Canada rejects transboundary mine permit protest

Seabridge Gold staff stand in a rust-colored valley that’s part of its Kerr-Sulphurets-Mitchell exploration project in 2014. A federal agency in Canada has rejected a permit appeal from an Alaska conservation group. (Photo by Ed Schoenfeld/CoastAlaska)

An Alaska environmental group has lost its appeal of a large Canadian mining project planned for just across the border.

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The developer said the decision shows it’s behaving responsibly. But the conservation group said project owners, and Canada’s government, didn’t follow their own rules.

About a year ago, the Southeast Alaska Conservation Council tried a new tool to protest plans for the Kerr-Sulphurets-Mitchell transboundary mining project.

SEACC appealed to a Canadian agency called the National Contact Point. SEACC staff scientist Guy Archibald said it’s supposed to address international business disputes.

“We’re exploring every venue we can to try to protect the transboundary rivers and the communities and fisheries they support from the large-scale development of Canadian mines across the border,” Archibald said.

SEACC tried to convince Canadian authorities that project owners didn’t fully follow guidelines requiring stakeholder engagement and environmental protections.

But last month, that agency rejected that appeal.

“There is no formal requirement for us to engage in Alaska,” Rudi Fronk, chairman and CEO of Seabridge Gold, said.

The Toronto-headquartered corporation owns the KSM — and another British Columbia mine-exploration project.

“The confirmation from the National Contact Point in Canada just clearly reinforces the process we went through during the environmental assessment process, that the engagement we had not only with the Canadian authorities, but also the Alaska authorities, was appropriate and bountiful,” Fronk said.

SEACC acknowledges meetings took place, involving conservation, tribal, fisheries and other Southeast Alaska groups.

But Archibald said the Canadian government failed to look into what happened at those meetings.

The KSM, Red Chris and Galore Creek projects are among several planned for northwest British Columbia, near the Alaska border. (Map courtesy Seabridge Gold)

“They did not consider at all whether that communication between Seabridge Gold and SEACC was adversarial at all. Or particularly informative at all,” Archibald said. “Just that Seabridge had attended some meetings, presented their PowerPoint and that was adequate.”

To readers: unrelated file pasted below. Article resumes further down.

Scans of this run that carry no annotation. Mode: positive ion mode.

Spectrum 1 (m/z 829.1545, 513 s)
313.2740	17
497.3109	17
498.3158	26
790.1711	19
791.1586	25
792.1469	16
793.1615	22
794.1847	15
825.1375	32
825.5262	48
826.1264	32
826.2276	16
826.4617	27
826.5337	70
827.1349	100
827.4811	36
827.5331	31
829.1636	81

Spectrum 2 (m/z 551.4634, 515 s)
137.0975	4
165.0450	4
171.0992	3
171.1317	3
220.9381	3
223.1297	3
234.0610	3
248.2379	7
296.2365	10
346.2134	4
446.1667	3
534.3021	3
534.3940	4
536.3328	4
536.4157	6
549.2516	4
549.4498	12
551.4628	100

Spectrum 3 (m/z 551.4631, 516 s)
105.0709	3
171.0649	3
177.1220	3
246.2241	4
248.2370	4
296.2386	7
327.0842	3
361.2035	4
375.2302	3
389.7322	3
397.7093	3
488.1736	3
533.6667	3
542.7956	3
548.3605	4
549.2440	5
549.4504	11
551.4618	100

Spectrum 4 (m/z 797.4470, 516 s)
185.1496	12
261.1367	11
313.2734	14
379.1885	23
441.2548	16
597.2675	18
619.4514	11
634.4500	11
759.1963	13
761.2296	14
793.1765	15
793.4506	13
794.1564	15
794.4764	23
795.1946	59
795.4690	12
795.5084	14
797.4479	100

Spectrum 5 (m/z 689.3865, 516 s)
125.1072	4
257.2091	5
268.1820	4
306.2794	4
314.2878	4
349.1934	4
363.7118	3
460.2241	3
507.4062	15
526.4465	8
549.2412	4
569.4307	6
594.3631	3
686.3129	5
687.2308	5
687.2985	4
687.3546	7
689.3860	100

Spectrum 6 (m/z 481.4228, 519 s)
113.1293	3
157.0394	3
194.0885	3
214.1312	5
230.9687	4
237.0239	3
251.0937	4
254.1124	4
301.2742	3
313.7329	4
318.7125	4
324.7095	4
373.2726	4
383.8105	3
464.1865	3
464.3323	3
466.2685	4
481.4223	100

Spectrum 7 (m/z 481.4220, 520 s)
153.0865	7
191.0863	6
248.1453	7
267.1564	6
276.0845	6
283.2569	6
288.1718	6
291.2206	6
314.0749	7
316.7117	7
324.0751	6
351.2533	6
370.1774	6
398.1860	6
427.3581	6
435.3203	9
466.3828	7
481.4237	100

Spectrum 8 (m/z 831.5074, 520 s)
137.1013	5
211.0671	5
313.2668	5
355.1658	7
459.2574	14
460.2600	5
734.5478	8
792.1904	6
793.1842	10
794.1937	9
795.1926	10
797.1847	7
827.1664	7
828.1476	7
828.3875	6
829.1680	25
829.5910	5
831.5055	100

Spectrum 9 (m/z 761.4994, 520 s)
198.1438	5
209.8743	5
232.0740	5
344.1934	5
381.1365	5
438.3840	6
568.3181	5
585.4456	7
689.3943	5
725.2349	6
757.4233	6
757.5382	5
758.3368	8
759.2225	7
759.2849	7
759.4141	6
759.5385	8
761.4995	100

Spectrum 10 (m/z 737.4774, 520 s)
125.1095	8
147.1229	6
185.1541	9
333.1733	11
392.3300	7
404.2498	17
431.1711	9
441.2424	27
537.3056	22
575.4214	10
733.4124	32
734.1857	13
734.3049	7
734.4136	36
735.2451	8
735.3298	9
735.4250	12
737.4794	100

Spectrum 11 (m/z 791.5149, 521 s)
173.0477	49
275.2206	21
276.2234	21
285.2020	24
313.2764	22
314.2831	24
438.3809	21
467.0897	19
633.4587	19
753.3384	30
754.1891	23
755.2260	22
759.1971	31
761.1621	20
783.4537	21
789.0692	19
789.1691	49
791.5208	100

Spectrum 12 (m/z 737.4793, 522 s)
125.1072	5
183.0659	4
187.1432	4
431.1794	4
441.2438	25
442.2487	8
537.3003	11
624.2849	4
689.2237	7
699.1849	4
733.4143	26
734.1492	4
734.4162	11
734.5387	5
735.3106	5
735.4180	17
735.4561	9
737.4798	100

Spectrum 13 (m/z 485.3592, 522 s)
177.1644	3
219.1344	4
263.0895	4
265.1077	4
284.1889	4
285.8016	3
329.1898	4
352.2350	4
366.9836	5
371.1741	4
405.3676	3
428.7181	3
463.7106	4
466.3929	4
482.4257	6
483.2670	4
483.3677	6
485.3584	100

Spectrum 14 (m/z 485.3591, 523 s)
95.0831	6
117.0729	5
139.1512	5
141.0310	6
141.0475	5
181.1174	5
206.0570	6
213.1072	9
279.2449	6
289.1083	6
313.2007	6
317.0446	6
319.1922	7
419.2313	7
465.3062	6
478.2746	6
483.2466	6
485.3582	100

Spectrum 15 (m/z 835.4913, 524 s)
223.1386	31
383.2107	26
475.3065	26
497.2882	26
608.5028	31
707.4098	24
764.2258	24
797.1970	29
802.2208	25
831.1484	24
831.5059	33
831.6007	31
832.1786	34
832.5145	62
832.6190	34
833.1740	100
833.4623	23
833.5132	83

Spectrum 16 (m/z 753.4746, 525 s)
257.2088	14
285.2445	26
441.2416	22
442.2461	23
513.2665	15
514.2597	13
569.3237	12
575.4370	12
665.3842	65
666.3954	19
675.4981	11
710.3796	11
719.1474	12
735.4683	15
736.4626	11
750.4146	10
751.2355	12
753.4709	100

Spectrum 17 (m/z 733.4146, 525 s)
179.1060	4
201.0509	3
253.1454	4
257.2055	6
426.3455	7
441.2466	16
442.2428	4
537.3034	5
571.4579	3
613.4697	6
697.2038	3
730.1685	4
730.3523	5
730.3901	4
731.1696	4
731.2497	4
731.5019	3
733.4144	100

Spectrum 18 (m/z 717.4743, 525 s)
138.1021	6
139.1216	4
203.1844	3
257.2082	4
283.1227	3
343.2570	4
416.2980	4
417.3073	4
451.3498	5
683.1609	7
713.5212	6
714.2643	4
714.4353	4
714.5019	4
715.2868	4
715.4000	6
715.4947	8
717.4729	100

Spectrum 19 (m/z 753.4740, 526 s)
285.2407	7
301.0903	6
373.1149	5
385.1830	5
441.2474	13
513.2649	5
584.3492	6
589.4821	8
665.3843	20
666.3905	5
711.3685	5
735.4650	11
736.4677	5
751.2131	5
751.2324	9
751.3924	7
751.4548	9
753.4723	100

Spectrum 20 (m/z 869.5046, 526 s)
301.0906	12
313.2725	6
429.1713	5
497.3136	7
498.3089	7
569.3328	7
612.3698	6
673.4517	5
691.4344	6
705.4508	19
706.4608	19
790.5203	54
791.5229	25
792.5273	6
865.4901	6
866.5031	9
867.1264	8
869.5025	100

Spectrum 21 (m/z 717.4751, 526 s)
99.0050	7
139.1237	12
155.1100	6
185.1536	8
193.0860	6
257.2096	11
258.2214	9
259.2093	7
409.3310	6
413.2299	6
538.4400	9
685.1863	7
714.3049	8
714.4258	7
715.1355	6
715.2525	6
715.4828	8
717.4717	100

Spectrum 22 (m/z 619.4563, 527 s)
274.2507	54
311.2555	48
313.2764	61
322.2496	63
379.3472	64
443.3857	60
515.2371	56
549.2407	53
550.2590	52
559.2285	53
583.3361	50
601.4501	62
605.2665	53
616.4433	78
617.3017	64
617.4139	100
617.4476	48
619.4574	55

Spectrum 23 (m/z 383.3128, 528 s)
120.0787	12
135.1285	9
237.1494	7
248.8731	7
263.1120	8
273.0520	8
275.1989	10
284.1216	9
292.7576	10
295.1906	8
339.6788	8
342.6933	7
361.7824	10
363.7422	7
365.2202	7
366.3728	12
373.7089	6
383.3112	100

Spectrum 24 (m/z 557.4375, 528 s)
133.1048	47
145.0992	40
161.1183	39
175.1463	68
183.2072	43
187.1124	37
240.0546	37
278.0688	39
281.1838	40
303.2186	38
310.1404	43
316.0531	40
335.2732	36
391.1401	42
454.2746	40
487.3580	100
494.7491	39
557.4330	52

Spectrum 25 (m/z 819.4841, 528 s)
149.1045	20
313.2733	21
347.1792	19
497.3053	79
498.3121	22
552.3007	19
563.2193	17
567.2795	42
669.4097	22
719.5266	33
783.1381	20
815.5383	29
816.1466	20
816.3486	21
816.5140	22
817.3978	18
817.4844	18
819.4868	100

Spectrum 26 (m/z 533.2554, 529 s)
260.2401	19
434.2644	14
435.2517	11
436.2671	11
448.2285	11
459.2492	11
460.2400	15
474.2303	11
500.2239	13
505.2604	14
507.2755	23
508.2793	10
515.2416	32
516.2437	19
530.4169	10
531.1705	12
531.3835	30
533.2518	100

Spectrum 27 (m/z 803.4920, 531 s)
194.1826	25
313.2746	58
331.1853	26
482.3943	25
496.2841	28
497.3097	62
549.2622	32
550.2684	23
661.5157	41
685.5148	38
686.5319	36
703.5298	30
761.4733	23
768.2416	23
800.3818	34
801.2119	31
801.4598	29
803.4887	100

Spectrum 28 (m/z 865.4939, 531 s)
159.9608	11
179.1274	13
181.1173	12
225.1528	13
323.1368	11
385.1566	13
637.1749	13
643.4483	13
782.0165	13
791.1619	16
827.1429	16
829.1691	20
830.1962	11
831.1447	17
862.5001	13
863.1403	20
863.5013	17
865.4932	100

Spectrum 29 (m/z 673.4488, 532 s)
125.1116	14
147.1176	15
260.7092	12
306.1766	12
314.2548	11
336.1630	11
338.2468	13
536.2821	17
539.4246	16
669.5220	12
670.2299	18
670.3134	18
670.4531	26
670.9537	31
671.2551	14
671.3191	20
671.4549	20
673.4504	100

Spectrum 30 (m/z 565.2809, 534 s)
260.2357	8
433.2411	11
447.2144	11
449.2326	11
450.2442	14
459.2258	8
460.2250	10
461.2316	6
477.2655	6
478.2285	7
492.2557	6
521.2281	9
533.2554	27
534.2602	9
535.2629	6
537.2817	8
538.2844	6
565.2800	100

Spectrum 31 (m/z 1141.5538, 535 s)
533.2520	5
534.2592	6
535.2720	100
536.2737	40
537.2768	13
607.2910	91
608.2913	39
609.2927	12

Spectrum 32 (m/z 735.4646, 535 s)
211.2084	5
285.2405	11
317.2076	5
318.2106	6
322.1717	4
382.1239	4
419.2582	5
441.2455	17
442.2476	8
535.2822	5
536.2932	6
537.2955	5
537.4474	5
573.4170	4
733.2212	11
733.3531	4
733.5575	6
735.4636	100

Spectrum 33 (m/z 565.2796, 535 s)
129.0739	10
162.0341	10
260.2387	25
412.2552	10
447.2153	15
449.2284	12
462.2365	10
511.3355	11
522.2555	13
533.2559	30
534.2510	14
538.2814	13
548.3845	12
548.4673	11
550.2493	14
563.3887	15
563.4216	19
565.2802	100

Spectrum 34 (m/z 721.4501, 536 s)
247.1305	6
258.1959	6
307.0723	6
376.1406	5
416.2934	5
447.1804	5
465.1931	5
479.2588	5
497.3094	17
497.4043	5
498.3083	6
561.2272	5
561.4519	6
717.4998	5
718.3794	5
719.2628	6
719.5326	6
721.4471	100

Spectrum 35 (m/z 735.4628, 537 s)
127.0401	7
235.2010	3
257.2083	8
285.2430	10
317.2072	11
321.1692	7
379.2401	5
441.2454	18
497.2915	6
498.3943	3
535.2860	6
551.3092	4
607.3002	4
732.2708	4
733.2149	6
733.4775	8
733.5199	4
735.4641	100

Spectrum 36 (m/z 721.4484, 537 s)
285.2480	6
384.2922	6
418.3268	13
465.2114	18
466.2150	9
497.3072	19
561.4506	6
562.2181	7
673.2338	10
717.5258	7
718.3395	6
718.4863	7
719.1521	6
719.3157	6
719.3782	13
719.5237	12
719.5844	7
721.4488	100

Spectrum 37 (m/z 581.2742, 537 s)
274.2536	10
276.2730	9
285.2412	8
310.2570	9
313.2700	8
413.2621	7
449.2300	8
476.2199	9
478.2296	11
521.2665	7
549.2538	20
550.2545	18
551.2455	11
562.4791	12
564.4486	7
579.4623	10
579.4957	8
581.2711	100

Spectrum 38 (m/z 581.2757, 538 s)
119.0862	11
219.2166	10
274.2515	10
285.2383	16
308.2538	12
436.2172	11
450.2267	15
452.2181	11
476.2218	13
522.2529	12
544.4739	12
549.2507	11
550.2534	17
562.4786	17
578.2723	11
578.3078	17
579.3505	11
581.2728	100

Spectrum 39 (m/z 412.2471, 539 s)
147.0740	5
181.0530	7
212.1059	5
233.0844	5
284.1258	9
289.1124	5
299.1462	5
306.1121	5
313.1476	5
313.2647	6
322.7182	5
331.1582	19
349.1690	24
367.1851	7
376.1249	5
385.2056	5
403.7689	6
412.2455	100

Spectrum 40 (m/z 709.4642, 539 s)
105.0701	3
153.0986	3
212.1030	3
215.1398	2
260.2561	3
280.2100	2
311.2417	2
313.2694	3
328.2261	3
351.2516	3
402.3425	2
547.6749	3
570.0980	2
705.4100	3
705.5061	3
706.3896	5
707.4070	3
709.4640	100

Seabridge Gold said it’s listened to concerns and made changes in its plans.

For example, it moved its tailings storage site at the request of British Columbia tribal leaders. And Fronk said it added protections to its design for that site, where waste rock is kept after being processed.

“There is no requirement, or there was no requirement, in British Columbia to actually line the tailings facility,” Fronk said. “But we agreed that we would line a portion of the tailings facility to deal with material that went through the mill that would actually touch cyanide.”

The company continues drilling at its KSM site to locate valuable concentrations of gold, copper and other metals.

But its biggest challenge is to find investors and partners to turn the exploration project into a mine.

Fronk said the corporation has turned down several offers because they were not the right match. He said non-disclosure agreements prevent him from identifying those companies.

SEACC, meanwhile, continues to push for high-level talks between U.S. and Canada’s federal governments.

It, other organizations, the Walker-Mallott administration and Alaska’s Congressional delegation want stronger protections for Alaska fisheries.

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Ed Schoenfeld is Regional News Director for CoastAlaska, a consortium of public radio stations in Ketchikan, Juneau, Sitka, Petersburg and Wrangell. He primarily covers Southeast Alaska regional topics, including the state ferry system, transboundary mining, the Tongass National Forest and Native corporations and issues. He has also worked as a manager, editor and reporter for the Juneau Empire newspaper and Juneau public radio station KTOO. He’s also reported for commercial station KINY in Juneau and public stations KPFA in Berkley, WYSO in Yellow Springs, Ohio, and WUHY in Philadelphia. He’s lived in Alaska since 1979 and is a contributor to Alaska Public Radio Network newscasts, the Northwest (Public Radio) News Network and National Native News. He is a board member of the Alaska Press Club. Originally from Cleveland, Ohio, he lives in Douglas.